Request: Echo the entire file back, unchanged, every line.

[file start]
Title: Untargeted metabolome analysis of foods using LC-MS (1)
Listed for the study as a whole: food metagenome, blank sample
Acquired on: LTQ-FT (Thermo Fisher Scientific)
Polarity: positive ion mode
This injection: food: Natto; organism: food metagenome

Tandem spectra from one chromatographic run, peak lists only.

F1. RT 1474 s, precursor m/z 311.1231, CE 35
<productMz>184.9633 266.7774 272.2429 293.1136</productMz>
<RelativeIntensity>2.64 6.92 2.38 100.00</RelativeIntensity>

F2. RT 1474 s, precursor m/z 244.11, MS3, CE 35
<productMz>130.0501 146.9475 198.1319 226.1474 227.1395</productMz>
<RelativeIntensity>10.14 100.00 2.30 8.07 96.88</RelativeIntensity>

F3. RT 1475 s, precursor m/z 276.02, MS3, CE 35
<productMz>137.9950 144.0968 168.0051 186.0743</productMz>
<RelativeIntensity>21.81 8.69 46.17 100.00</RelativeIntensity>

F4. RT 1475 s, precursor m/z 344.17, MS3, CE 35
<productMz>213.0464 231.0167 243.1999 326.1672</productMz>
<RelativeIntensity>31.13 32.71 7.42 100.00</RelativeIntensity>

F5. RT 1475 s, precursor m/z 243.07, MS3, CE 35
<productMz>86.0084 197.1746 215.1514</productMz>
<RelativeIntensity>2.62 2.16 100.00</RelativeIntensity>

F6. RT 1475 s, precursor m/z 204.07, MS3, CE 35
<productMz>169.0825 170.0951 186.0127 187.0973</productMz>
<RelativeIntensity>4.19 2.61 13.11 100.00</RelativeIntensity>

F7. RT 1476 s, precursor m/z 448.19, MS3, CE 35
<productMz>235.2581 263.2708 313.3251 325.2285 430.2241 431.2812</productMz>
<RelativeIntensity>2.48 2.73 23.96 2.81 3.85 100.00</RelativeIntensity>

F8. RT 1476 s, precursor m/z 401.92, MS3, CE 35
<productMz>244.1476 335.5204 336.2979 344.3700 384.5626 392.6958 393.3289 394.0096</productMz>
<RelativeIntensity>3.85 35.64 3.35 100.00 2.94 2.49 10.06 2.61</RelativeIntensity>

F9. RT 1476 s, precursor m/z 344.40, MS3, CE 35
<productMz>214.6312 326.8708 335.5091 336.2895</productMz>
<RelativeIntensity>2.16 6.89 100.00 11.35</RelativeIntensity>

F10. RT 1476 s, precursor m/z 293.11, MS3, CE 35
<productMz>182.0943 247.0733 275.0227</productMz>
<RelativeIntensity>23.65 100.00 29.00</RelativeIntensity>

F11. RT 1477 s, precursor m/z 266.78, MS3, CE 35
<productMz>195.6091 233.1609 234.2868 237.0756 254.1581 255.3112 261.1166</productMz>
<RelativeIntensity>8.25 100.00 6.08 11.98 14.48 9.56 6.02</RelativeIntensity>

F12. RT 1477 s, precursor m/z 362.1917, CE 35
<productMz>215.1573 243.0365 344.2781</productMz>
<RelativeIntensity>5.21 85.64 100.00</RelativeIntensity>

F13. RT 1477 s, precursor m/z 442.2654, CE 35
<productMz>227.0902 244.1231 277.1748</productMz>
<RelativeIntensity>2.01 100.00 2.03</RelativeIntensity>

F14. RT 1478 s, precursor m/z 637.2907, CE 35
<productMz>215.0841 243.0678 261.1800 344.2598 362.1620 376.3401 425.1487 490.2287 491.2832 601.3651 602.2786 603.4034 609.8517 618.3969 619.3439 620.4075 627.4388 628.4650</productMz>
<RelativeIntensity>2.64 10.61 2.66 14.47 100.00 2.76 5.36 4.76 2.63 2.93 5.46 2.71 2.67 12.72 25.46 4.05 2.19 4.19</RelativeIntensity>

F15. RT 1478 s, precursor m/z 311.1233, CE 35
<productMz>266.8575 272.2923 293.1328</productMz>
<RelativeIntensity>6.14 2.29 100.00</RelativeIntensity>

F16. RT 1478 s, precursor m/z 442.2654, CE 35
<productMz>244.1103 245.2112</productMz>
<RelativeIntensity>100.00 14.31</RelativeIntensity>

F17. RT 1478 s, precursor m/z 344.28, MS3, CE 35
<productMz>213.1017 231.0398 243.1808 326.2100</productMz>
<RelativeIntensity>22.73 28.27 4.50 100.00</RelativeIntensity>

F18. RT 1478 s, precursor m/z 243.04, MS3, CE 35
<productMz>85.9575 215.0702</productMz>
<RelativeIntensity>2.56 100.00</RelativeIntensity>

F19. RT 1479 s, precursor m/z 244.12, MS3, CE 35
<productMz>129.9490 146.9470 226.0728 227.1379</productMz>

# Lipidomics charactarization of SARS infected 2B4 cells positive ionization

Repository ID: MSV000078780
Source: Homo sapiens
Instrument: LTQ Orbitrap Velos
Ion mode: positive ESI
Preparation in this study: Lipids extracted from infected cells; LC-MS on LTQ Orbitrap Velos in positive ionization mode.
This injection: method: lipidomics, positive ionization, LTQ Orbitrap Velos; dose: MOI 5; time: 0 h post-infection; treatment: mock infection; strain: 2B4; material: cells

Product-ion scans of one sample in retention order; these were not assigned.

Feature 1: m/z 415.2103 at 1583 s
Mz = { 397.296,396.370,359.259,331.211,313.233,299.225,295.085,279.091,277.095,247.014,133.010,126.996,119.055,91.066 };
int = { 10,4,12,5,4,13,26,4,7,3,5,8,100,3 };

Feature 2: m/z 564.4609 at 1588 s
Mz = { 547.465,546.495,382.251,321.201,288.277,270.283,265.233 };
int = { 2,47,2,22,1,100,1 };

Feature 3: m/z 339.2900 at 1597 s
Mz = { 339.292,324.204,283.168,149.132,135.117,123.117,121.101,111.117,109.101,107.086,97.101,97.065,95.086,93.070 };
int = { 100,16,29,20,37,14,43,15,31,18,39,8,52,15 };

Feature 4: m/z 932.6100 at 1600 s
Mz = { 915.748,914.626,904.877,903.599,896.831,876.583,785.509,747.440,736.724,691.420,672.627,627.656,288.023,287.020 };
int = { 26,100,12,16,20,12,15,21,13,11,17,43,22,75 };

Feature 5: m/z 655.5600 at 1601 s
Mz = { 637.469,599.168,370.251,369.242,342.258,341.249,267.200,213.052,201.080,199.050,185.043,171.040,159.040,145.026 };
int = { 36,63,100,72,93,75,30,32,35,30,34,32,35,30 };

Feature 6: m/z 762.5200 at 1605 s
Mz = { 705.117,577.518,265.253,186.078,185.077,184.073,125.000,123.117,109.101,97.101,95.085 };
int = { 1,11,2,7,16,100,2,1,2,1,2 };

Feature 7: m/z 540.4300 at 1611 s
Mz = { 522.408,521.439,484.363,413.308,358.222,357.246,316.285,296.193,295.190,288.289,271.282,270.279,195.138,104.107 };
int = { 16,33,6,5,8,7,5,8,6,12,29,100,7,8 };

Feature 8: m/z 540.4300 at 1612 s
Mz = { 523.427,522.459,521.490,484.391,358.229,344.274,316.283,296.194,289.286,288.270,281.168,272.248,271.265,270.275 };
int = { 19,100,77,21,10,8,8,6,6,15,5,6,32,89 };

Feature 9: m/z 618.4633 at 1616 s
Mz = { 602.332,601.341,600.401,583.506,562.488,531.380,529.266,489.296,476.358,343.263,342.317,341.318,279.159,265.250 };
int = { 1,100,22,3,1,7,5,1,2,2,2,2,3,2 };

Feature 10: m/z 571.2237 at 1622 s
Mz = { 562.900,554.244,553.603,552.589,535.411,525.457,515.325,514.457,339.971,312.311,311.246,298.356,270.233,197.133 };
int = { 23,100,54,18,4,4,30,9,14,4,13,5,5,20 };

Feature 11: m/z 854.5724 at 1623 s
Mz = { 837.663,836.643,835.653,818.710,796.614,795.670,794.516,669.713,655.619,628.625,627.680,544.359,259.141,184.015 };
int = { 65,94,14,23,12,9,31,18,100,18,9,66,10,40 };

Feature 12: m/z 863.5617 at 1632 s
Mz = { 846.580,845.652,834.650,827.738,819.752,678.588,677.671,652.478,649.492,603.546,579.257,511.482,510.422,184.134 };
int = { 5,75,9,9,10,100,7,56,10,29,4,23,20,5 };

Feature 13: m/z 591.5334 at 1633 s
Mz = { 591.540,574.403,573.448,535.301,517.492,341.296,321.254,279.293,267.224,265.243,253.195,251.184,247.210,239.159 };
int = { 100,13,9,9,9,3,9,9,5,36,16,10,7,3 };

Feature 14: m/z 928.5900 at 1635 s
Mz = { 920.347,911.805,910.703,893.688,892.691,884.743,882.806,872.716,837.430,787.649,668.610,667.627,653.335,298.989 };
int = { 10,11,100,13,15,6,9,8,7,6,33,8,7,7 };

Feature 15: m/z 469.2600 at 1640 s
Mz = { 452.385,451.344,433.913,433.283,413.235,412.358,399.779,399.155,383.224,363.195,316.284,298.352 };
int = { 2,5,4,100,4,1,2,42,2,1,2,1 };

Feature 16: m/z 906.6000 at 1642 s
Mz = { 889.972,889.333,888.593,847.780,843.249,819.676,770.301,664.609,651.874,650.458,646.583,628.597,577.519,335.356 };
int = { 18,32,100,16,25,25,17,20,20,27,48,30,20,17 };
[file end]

Title: Untargeted metabolome analysis of foods using LC-MS (1)
Listed for the study as a whole: food metagenome, blank sample
Acquired on: LTQ-FT (Thermo Fisher Scientific)
Polarity: positive ion mode
This injection: food: Natto; organism: food metagenome

Tandem spectra from one chromatographic run, peak lists only.

F1. RT 1474 s, precursor m/z 311.1231, CE 35
<productMz>184.9633 266.7774 272.2429 293.1136</productMz>
<RelativeIntensity>2.64 6.92 2.38 100.00</RelativeIntensity>

F2. RT 1474 s, precursor m/z 244.11, MS3, CE 35
<productMz>130.0501 146.9475 198.1319 226.1474 227.1395</productMz>
<RelativeIntensity>10.14 100.00 2.30 8.07 96.88</RelativeIntensity>

F3. RT 1475 s, precursor m/z 276.02, MS3, CE 35
<productMz>137.9950 144.0968 168.0051 186.0743</productMz>
<RelativeIntensity>21.81 8.69 46.17 100.00</RelativeIntensity>

F4. RT 1475 s, precursor m/z 344.17, MS3, CE 35
<productMz>213.0464 231.0167 243.1999 326.1672</productMz>
<RelativeIntensity>31.13 32.71 7.42 100.00</RelativeIntensity>

F5. RT 1475 s, precursor m/z 243.07, MS3, CE 35
<productMz>86.0084 197.1746 215.1514</productMz>
<RelativeIntensity>2.62 2.16 100.00</RelativeIntensity>

F6. RT 1475 s, precursor m/z 204.07, MS3, CE 35
<productMz>169.0825 170.0951 186.0127 187.0973</productMz>
<RelativeIntensity>4.19 2.61 13.11 100.00</RelativeIntensity>

F7. RT 1476 s, precursor m/z 448.19, MS3, CE 35
<productMz>235.2581 263.2708 313.3251 325.2285 430.2241 431.2812</productMz>
<RelativeIntensity>2.48 2.73 23.96 2.81 3.85 100.00</RelativeIntensity>

F8. RT 1476 s, precursor m/z 401.92, MS3, CE 35
<productMz>244.1476 335.5204 336.2979 344.3700 384.5626 392.6958 393.3289 394.0096</productMz>
<RelativeIntensity>3.85 35.64 3.35 100.00 2.94 2.49 10.06 2.61</RelativeIntensity>

F9. RT 1476 s, precursor m/z 344.40, MS3, CE 35
<productMz>214.6312 326.8708 335.5091 336.2895</productMz>
<RelativeIntensity>2.16 6.89 100.00 11.35</RelativeIntensity>

F10. RT 1476 s, precursor m/z 293.11, MS3, CE 35
<productMz>182.0943 247.0733 275.0227</productMz>
<RelativeIntensity>23.65 100.00 29.00</RelativeIntensity>

F11. RT 1477 s, precursor m/z 266.78, MS3, CE 35
<productMz>195.6091 233.1609 234.2868 237.0756 254.1581 255.3112 261.1166</productMz>
<RelativeIntensity>8.25 100.00 6.08 11.98 14.48 9.56 6.02</RelativeIntensity>

F12. RT 1477 s, precursor m/z 362.1917, CE 35
<productMz>215.1573 243.0365 344.2781</productMz>
<RelativeIntensity>5.21 85.64 100.00</RelativeIntensity>

F13. RT 1477 s, precursor m/z 442.2654, CE 35
<productMz>227.0902 244.1231 277.1748</productMz>
<RelativeIntensity>2.01 100.00 2.03</RelativeIntensity>

F14. RT 1478 s, precursor m/z 637.2907, CE 35
<productMz>215.0841 243.0678 261.1800 344.2598 362.1620 376.3401 425.1487 490.2287 491.2832 601.3651 602.2786 603.4034 609.8517 618.3969 619.3439 620.4075 627.4388 628.4650</productMz>
<RelativeIntensity>2.64 10.61 2.66 14.47 100.00 2.76 5.36 4.76 2.63 2.93 5.46 2.71 2.67 12.72 25.46 4.05 2.19 4.19</RelativeIntensity>

F15. RT 1478 s, precursor m/z 311.1233, CE 35
<productMz>266.8575 272.2923 293.1328</productMz>
<RelativeIntensity>6.14 2.29 100.00</RelativeIntensity>

F16. RT 1478 s, precursor m/z 442.2654, CE 35
<productMz>244.1103 245.2112</productMz>
<RelativeIntensity>100.00 14.31</RelativeIntensity>

F17. RT 1478 s, precursor m/z 344.28, MS3, CE 35
<productMz>213.1017 231.0398 243.1808 326.2100</productMz>
<RelativeIntensity>22.73 28.27 4.50 100.00</RelativeIntensity>

F18. RT 1478 s, precursor m/z 243.04, MS3, CE 35
<productMz>85.9575 215.0702</productMz>
<RelativeIntensity>2.56 100.00</RelativeIntensity>

F19. RT 1479 s, precursor m/z 244.12, MS3, CE 35
<productMz>129.9490 146.9470 226.0728 227.1379</productMz>

# Lipidomics charactarization of SARS infected 2B4 cells positive ionization

Repository ID: MSV000078780
Source: Homo sapiens
Instrument: LTQ Orbitrap Velos
Ion mode: positive ESI
Preparation in this study: Lipids extracted from infected cells; LC-MS on LTQ Orbitrap Velos in positive ionization mode.
This injection: method: lipidomics, positive ionization, LTQ Orbitrap Velos; dose: MOI 5; time: 0 h post-infection; treatment: mock infection; strain: 2B4; material: cells

Product-ion scans of one sample in retention order; these were not assigned.

Feature 1: m/z 415.2103 at 1583 s
Mz = { 397.296,396.370,359.259,331.211,313.233,299.225,295.085,279.091,277.095,247.014,133.010,126.996,119.055,91.066 };
int = { 10,4,12,5,4,13,26,4,7,3,5,8,100,3 };

Feature 2: m/z 564.4609 at 1588 s
Mz = { 547.465,546.495,382.251,321.201,288.277,270.283,265.233 };
int = { 2,47,2,22,1,100,1 };

Feature 3: m/z 339.2900 at 1597 s
Mz = { 339.292,324.204,283.168,149.132,135.117,123.117,121.101,111.117,109.101,107.086,97.101,97.065,95.086,93.070 };
int = { 100,16,29,20,37,14,43,15,31,18,39,8,52,15 };

Feature 4: m/z 932.6100 at 1600 s
Mz = { 915.748,914.626,904.877,903.599,896.831,876.583,785.509,747.440,736.724,691.420,672.627,627.656,288.023,287.020 };
int = { 26,100,12,16,20,12,15,21,13,11,17,43,22,75 };

Feature 5: m/z 655.5600 at 1601 s
Mz = { 637.469,599.168,370.251,369.242,342.258,341.249,267.200,213.052,201.080,199.050,185.043,171.040,159.040,145.026 };
int = { 36,63,100,72,93,75,30,32,35,30,34,32,35,30 };

Feature 6: m/z 762.5200 at 1605 s
Mz = { 705.117,577.518,265.253,186.078,185.077,184.073,125.000,123.117,109.101,97.101,95.085 };
int = { 1,11,2,7,16,100,2,1,2,1,2 };

Feature 7: m/z 540.4300 at 1611 s
Mz = { 522.408,521.439,484.363,413.308,358.222,357.246,316.285,296.193,295.190,288.289,271.282,270.279,195.138,104.107 };
int = { 16,33,6,5,8,7,5,8,6,12,29,100,7,8 };

Feature 8: m/z 540.4300 at 1612 s
Mz = { 523.427,522.459,521.490,484.391,358.229,344.274,316.283,296.194,289.286,288.270,281.168,272.248,271.265,270.275 };
int = { 19,100,77,21,10,8,8,6,6,15,5,6,32,89 };

Feature 9: m/z 618.4633 at 1616 s
Mz = { 602.332,601.341,600.401,583.506,562.488,531.380,529.266,489.296,476.358,343.263,342.317,341.318,279.159,265.250 };
int = { 1,100,22,3,1,7,5,1,2,2,2,2,3,2 };

Feature 10: m/z 571.2237 at 1622 s
Mz = { 562.900,554.244,553.603,552.589,535.411,525.457,515.325,514.457,339.971,312.311,311.246,298.356,270.233,197.133 };
int = { 23,100,54,18,4,4,30,9,14,4,13,5,5,20 };

Feature 11: m/z 854.5724 at 1623 s
Mz = { 837.663,836.643,835.653,818.710,796.614,795.670,794.516,669.713,655.619,628.625,627.680,544.359,259.141,184.015 };
int = { 65,94,14,23,12,9,31,18,100,18,9,66,10,40 };

Feature 12: m/z 863.5617 at 1632 s
Mz = { 846.580,845.652,834.650,827.738,819.752,678.588,677.671,652.478,649.492,603.546,579.257,511.482,510.422,184.134 };
int = { 5,75,9,9,10,100,7,56,10,29,4,23,20,5 };

Feature 13: m/z 591.5334 at 1633 s
Mz = { 591.540,574.403,573.448,535.301,517.492,341.296,321.254,279.293,267.224,265.243,253.195,251.184,247.210,239.159 };
int = { 100,13,9,9,9,3,9,9,5,36,16,10,7,3 };

Feature 14: m/z 928.5900 at 1635 s
Mz = { 920.347,911.805,910.703,893.688,892.691,884.743,882.806,872.716,837.430,787.649,668.610,667.627,653.335,298.989 };
int = { 10,11,100,13,15,6,9,8,7,6,33,8,7,7 };

Feature 15: m/z 469.2600 at 1640 s
Mz = { 452.385,451.344,433.913,433.283,413.235,412.358,399.779,399.155,383.224,363.195,316.284,298.352 };
int = { 2,5,4,100,4,1,2,42,2,1,2,1 };

Feature 16: m/z 906.6000 at 1642 s
Mz = { 889.972,889.333,888.593,847.780,843.249,819.676,770.301,664.609,651.874,650.458,646.583,628.597,577.519,335.356 };
int = { 18,32,100,16,25,25,17,20,20,27,48,30,20,17 };